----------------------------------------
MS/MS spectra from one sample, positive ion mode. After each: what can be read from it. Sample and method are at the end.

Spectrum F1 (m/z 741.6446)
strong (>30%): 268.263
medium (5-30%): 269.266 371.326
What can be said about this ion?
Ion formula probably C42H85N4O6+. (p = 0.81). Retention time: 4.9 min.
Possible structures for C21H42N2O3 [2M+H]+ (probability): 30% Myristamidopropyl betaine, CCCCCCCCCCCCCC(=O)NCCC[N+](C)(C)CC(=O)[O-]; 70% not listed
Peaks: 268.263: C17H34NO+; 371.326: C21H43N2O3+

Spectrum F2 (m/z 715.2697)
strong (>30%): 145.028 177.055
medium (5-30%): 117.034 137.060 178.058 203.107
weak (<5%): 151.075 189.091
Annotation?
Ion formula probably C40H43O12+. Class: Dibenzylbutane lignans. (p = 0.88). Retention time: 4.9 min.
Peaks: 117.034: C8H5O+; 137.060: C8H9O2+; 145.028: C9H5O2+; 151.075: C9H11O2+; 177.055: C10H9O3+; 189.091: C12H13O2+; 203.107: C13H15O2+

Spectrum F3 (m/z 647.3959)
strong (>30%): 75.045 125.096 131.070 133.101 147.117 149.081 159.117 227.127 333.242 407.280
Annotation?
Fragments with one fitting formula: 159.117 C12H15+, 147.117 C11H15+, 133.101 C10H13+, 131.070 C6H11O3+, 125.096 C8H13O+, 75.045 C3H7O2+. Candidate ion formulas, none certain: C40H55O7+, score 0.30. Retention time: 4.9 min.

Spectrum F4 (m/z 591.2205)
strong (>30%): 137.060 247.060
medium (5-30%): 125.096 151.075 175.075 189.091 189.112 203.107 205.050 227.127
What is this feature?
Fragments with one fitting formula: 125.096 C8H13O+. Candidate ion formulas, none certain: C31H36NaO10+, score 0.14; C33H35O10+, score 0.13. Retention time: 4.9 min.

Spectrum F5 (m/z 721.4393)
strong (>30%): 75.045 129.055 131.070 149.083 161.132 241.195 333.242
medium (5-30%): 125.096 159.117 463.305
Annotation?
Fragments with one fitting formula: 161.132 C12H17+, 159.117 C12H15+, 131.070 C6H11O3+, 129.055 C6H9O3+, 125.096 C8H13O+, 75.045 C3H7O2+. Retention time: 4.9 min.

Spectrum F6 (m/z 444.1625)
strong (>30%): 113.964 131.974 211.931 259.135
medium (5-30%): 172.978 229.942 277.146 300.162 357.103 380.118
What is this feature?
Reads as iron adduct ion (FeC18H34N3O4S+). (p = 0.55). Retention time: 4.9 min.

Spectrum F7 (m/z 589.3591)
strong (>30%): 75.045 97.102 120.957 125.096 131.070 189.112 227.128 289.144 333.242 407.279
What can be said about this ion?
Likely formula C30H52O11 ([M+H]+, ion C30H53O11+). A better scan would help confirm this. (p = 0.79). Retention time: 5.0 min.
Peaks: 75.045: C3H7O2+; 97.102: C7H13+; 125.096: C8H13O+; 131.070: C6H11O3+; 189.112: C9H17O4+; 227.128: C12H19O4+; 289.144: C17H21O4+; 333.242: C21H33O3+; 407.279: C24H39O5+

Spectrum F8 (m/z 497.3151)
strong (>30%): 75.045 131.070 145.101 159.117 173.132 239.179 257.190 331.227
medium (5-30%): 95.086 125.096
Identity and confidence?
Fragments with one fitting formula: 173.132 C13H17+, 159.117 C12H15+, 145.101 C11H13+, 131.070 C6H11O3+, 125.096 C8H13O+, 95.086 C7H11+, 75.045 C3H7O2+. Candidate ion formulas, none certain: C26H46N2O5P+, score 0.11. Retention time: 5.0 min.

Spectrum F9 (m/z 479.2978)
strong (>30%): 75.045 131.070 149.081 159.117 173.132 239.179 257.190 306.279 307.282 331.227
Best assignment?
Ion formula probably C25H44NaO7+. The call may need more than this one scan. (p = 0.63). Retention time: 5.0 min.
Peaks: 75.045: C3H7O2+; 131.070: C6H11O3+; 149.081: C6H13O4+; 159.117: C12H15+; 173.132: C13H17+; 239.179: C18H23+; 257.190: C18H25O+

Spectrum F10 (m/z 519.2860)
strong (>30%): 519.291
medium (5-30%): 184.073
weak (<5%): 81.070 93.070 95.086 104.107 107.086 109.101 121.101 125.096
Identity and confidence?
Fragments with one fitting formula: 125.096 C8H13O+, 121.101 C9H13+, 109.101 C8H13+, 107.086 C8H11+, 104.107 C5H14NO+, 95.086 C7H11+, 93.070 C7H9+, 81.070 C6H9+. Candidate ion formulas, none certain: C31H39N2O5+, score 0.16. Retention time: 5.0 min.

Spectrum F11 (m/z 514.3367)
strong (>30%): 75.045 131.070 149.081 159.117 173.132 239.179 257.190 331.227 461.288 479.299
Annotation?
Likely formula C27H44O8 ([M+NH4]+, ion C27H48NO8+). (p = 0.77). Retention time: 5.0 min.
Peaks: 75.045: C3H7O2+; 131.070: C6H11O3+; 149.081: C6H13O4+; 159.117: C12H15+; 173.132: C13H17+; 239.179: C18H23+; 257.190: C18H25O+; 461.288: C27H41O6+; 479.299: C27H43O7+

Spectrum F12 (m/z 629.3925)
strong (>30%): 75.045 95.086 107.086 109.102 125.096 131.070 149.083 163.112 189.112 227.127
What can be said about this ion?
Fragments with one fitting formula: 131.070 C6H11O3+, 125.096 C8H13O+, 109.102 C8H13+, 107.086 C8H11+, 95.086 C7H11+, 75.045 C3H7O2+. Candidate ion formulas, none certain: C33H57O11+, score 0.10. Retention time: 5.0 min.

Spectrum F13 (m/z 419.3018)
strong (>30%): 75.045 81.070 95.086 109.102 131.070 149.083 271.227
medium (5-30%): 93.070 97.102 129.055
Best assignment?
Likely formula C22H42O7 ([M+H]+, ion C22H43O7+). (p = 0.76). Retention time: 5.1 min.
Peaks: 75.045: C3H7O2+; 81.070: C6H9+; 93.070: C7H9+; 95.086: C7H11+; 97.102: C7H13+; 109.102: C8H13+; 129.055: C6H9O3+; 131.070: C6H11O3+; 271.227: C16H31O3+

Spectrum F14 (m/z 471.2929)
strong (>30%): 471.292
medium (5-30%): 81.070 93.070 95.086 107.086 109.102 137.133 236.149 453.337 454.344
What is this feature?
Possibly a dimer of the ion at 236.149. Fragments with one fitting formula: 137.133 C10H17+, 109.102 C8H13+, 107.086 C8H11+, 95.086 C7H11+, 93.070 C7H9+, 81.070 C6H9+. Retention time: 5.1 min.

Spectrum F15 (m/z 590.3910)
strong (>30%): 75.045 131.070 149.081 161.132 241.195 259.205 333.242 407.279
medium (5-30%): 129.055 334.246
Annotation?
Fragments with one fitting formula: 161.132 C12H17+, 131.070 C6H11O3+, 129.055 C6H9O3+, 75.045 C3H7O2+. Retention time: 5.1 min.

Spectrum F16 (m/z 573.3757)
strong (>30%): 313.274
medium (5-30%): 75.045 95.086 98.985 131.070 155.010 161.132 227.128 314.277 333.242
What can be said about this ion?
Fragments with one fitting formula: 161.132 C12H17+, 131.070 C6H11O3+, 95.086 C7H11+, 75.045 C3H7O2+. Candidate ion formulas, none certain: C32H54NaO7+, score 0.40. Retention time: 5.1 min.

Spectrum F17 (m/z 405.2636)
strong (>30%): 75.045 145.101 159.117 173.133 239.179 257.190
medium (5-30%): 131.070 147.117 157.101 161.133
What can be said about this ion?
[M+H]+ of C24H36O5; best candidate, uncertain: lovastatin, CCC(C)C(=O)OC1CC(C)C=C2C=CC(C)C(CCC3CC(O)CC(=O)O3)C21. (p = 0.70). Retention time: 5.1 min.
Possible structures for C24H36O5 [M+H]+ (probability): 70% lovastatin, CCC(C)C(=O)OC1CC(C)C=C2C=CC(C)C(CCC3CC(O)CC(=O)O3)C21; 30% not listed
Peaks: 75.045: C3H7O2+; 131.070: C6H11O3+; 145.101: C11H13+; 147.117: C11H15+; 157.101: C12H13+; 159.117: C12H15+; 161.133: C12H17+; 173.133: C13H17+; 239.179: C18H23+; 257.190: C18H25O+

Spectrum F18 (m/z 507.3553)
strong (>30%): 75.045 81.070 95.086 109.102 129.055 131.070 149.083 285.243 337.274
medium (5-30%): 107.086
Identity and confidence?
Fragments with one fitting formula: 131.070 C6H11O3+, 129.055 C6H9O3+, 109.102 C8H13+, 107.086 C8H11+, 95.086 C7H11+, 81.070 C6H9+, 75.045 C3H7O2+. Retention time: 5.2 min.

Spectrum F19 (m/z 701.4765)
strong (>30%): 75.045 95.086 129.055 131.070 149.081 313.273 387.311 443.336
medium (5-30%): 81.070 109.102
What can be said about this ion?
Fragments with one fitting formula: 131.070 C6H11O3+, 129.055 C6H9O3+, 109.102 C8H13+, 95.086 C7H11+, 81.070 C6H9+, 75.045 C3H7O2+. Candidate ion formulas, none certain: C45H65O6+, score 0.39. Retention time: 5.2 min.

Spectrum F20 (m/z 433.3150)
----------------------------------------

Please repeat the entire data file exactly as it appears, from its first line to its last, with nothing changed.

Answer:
MS/MS spectra from one sample, positive ion mode. After each: what can be read from it. Sample and method are at the end.

Spectrum F1 (m/z 741.6446)
strong (>30%): 268.263
medium (5-30%): 269.266 371.326
What can be said about this ion?
Ion formula probably C42H85N4O6+. (p = 0.81). Retention time: 4.9 min.
Possible structures for C21H42N2O3 [2M+H]+ (probability): 30% Myristamidopropyl betaine, CCCCCCCCCCCCCC(=O)NCCC[N+](C)(C)CC(=O)[O-]; 70% not listed
Peaks: 268.263: C17H34NO+; 371.326: C21H43N2O3+

Spectrum F2 (m/z 715.2697)
strong (>30%): 145.028 177.055
medium (5-30%): 117.034 137.060 178.058 203.107
weak (<5%): 151.075 189.091
Annotation?
Ion formula probably C40H43O12+. Class: Dibenzylbutane lignans. (p = 0.88). Retention time: 4.9 min.
Peaks: 117.034: C8H5O+; 137.060: C8H9O2+; 145.028: C9H5O2+; 151.075: C9H11O2+; 177.055: C10H9O3+; 189.091: C12H13O2+; 203.107: C13H15O2+

Spectrum F3 (m/z 647.3959)
strong (>30%): 75.045 125.096 131.070 133.101 147.117 149.081 159.117 227.127 333.242 407.280
Annotation?
Fragments with one fitting formula: 159.117 C12H15+, 147.117 C11H15+, 133.101 C10H13+, 131.070 C6H11O3+, 125.096 C8H13O+, 75.045 C3H7O2+. Candidate ion formulas, none certain: C40H55O7+, score 0.30. Retention time: 4.9 min.

Spectrum F4 (m/z 591.2205)
strong (>30%): 137.060 247.060
medium (5-30%): 125.096 151.075 175.075 189.091 189.112 203.107 205.050 227.127
What is this feature?
Fragments with one fitting formula: 125.096 C8H13O+. Candidate ion formulas, none certain: C31H36NaO10+, score 0.14; C33H35O10+, score 0.13. Retention time: 4.9 min.

Spectrum F5 (m/z 721.4393)
strong (>30%): 75.045 129.055 131.070 149.083 161.132 241.195 333.242
medium (5-30%): 125.096 159.117 463.305
Annotation?
Fragments with one fitting formula: 161.132 C12H17+, 159.117 C12H15+, 131.070 C6H11O3+, 129.055 C6H9O3+, 125.096 C8H13O+, 75.045 C3H7O2+. Retention time: 4.9 min.

Spectrum F6 (m/z 444.1625)
strong (>30%): 113.964 131.974 211.931 259.135
medium (5-30%): 172.978 229.942 277.146 300.162 357.103 380.118
What is this feature?
Reads as iron adduct ion (FeC18H34N3O4S+). (p = 0.55). Retention time: 4.9 min.

Spectrum F7 (m/z 589.3591)
strong (>30%): 75.045 97.102 120.957 125.096 131.070 189.112 227.128 289.144 333.242 407.279
What can be said about this ion?
Likely formula C30H52O11 ([M+H]+, ion C30H53O11+). A better scan would help confirm this. (p = 0.79). Retention time: 5.0 min.
Peaks: 75.045: C3H7O2+; 97.102: C7H13+; 125.096: C8H13O+; 131.070: C6H11O3+; 189.112: C9H17O4+; 227.128: C12H19O4+; 289.144: C17H21O4+; 333.242: C21H33O3+; 407.279: C24H39O5+

Spectrum F8 (m/z 497.3151)
strong (>30%): 75.045 131.070 145.101 159.117 173.132 239.179 257.190 331.227
medium (5-30%): 95.086 125.096
Identity and confidence?
Fragments with one fitting formula: 173.132 C13H17+, 159.117 C12H15+, 145.101 C11H13+, 131.070 C6H11O3+, 125.096 C8H13O+, 95.086 C7H11+, 75.045 C3H7O2+. Candidate ion formulas, none certain: C26H46N2O5P+, score 0.11. Retention time: 5.0 min.

Spectrum F9 (m/z 479.2978)
strong (>30%): 75.045 131.070 149.081 159.117 173.132 239.179 257.190 306.279 307.282 331.227
Best assignment?
Ion formula probably C25H44NaO7+. The call may need more than this one scan. (p = 0.63). Retention time: 5.0 min.
Peaks: 75.045: C3H7O2+; 131.070: C6H11O3+; 149.081: C6H13O4+; 159.117: C12H15+; 173.132: C13H17+; 239.179: C18H23+; 257.190: C18H25O+

Spectrum F10 (m/z 519.2860)
strong (>30%): 519.291
medium (5-30%): 184.073
weak (<5%): 81.070 93.070 95.086 104.107 107.086 109.101 121.101 125.096
Identity and confidence?
Fragments with one fitting formula: 125.096 C8H13O+, 121.101 C9H13+, 109.101 C8H13+, 107.086 C8H11+, 104.107 C5H14NO+, 95.086 C7H11+, 93.070 C7H9+, 81.070 C6H9+. Candidate ion formulas, none certain: C31H39N2O5+, score 0.16. Retention time: 5.0 min.

Spectrum F11 (m/z 514.3367)
strong (>30%): 75.045 131.070 149.081 159.117 173.132 239.179 257.190 331.227 461.288 479.299
Annotation?
Likely formula C27H44O8 ([M+NH4]+, ion C27H48NO8+). (p = 0.77). Retention time: 5.0 min.
Peaks: 75.045: C3H7O2+; 131.070: C6H11O3+; 149.081: C6H13O4+; 159.117: C12H15+; 173.132: C13H17+; 239.179: C18H23+; 257.190: C18H25O+; 461.288: C27H41O6+; 479.299: C27H43O7+

Spectrum F12 (m/z 629.3925)
strong (>30%): 75.045 95.086 107.086 109.102 125.096 131.070 149.083 163.112 189.112 227.127
What can be said about this ion?
Fragments with one fitting formula: 131.070 C6H11O3+, 125.096 C8H13O+, 109.102 C8H13+, 107.086 C8H11+, 95.086 C7H11+, 75.045 C3H7O2+. Candidate ion formulas, none certain: C33H57O11+, score 0.10. Retention time: 5.0 min.

Spectrum F13 (m/z 419.3018)
strong (>30%): 75.045 81.070 95.086 109.102 131.070 149.083 271.227
medium (5-30%): 93.070 97.102 129.055
Best assignment?
Likely formula C22H42O7 ([M+H]+, ion C22H43O7+). (p = 0.76). Retention time: 5.1 min.
Peaks: 75.045: C3H7O2+; 81.070: C6H9+; 93.070: C7H9+; 95.086: C7H11+; 97.102: C7H13+; 109.102: C8H13+; 129.055: C6H9O3+; 131.070: C6H11O3+; 271.227: C16H31O3+

Spectrum F14 (m/z 471.2929)
strong (>30%): 471.292
medium (5-30%): 81.070 93.070 95.086 107.086 109.102 137.133 236.149 453.337 454.344
What is this feature?
Possibly a dimer of the ion at 236.149. Fragments with one fitting formula: 137.133 C10H17+, 109.102 C8H13+, 107.086 C8H11+, 95.086 C7H11+, 93.070 C7H9+, 81.070 C6H9+. Retention time: 5.1 min.

Spectrum F15 (m/z 590.3910)
strong (>30%): 75.045 131.070 149.081 161.132 241.195 259.205 333.242 407.279
medium (5-30%): 129.055 334.246
Annotation?
Fragments with one fitting formula: 161.132 C12H17+, 131.070 C6H11O3+, 129.055 C6H9O3+, 75.045 C3H7O2+. Retention time: 5.1 min.

Spectrum F16 (m/z 573.3757)
strong (>30%): 313.274
medium (5-30%): 75.045 95.086 98.985 131.070 155.010 161.132 227.128 314.277 333.242
What can be said about this ion?
Fragments with one fitting formula: 161.132 C12H17+, 131.070 C6H11O3+, 95.086 C7H11+, 75.045 C3H7O2+. Candidate ion formulas, none certain: C32H54NaO7+, score 0.40. Retention time: 5.1 min.

Spectrum F17 (m/z 405.2636)
strong (>30%): 75.045 145.101 159.117 173.133 239.179 257.190
medium (5-30%): 131.070 147.117 157.101 161.133
What can be said about this ion?
[M+H]+ of C24H36O5; best candidate, uncertain: lovastatin, CCC(C)C(=O)OC1CC(C)C=C2C=CC(C)C(CCC3CC(O)CC(=O)O3)C21. (p = 0.70). Retention time: 5.1 min.
Possible structures for C24H36O5 [M+H]+ (probability): 70% lovastatin, CCC(C)C(=O)OC1CC(C)C=C2C=CC(C)C(CCC3CC(O)CC(=O)O3)C21; 30% not listed
Peaks: 75.045: C3H7O2+; 131.070: C6H11O3+; 145.101: C11H13+; 147.117: C11H15+; 157.101: C12H13+; 159.117: C12H15+; 161.133: C12H17+; 173.133: C13H17+; 239.179: C18H23+; 257.190: C18H25O+

Spectrum F18 (m/z 507.3553)
strong (>30%): 75.045 81.070 95.086 109.102 129.055 131.070 149.083 285.243 337.274
medium (5-30%): 107.086
Identity and confidence?
Fragments with one fitting formula: 131.070 C6H11O3+, 129.055 C6H9O3+, 109.102 C8H13+, 107.086 C8H11+, 95.086 C7H11+, 81.070 C6H9+, 75.045 C3H7O2+. Retention time: 5.2 min.

Spectrum F19 (m/z 701.4765)
strong (>30%): 75.045 95.086 129.055 131.070 149.081 313.273 387.311 443.336
medium (5-30%): 81.070 109.102
What can be said about this ion?
Fragments with one fitting formula: 131.070 C6H11O3+, 129.055 C6H9O3+, 109.102 C8H13+, 95.086 C7H11+, 81.070 C6H9+, 75.045 C3H7O2+. Candidate ion formulas, none certain: C45H65O6+, score 0.39. Retention time: 5.2 min.

Spectrum F20 (m/z 433.3150)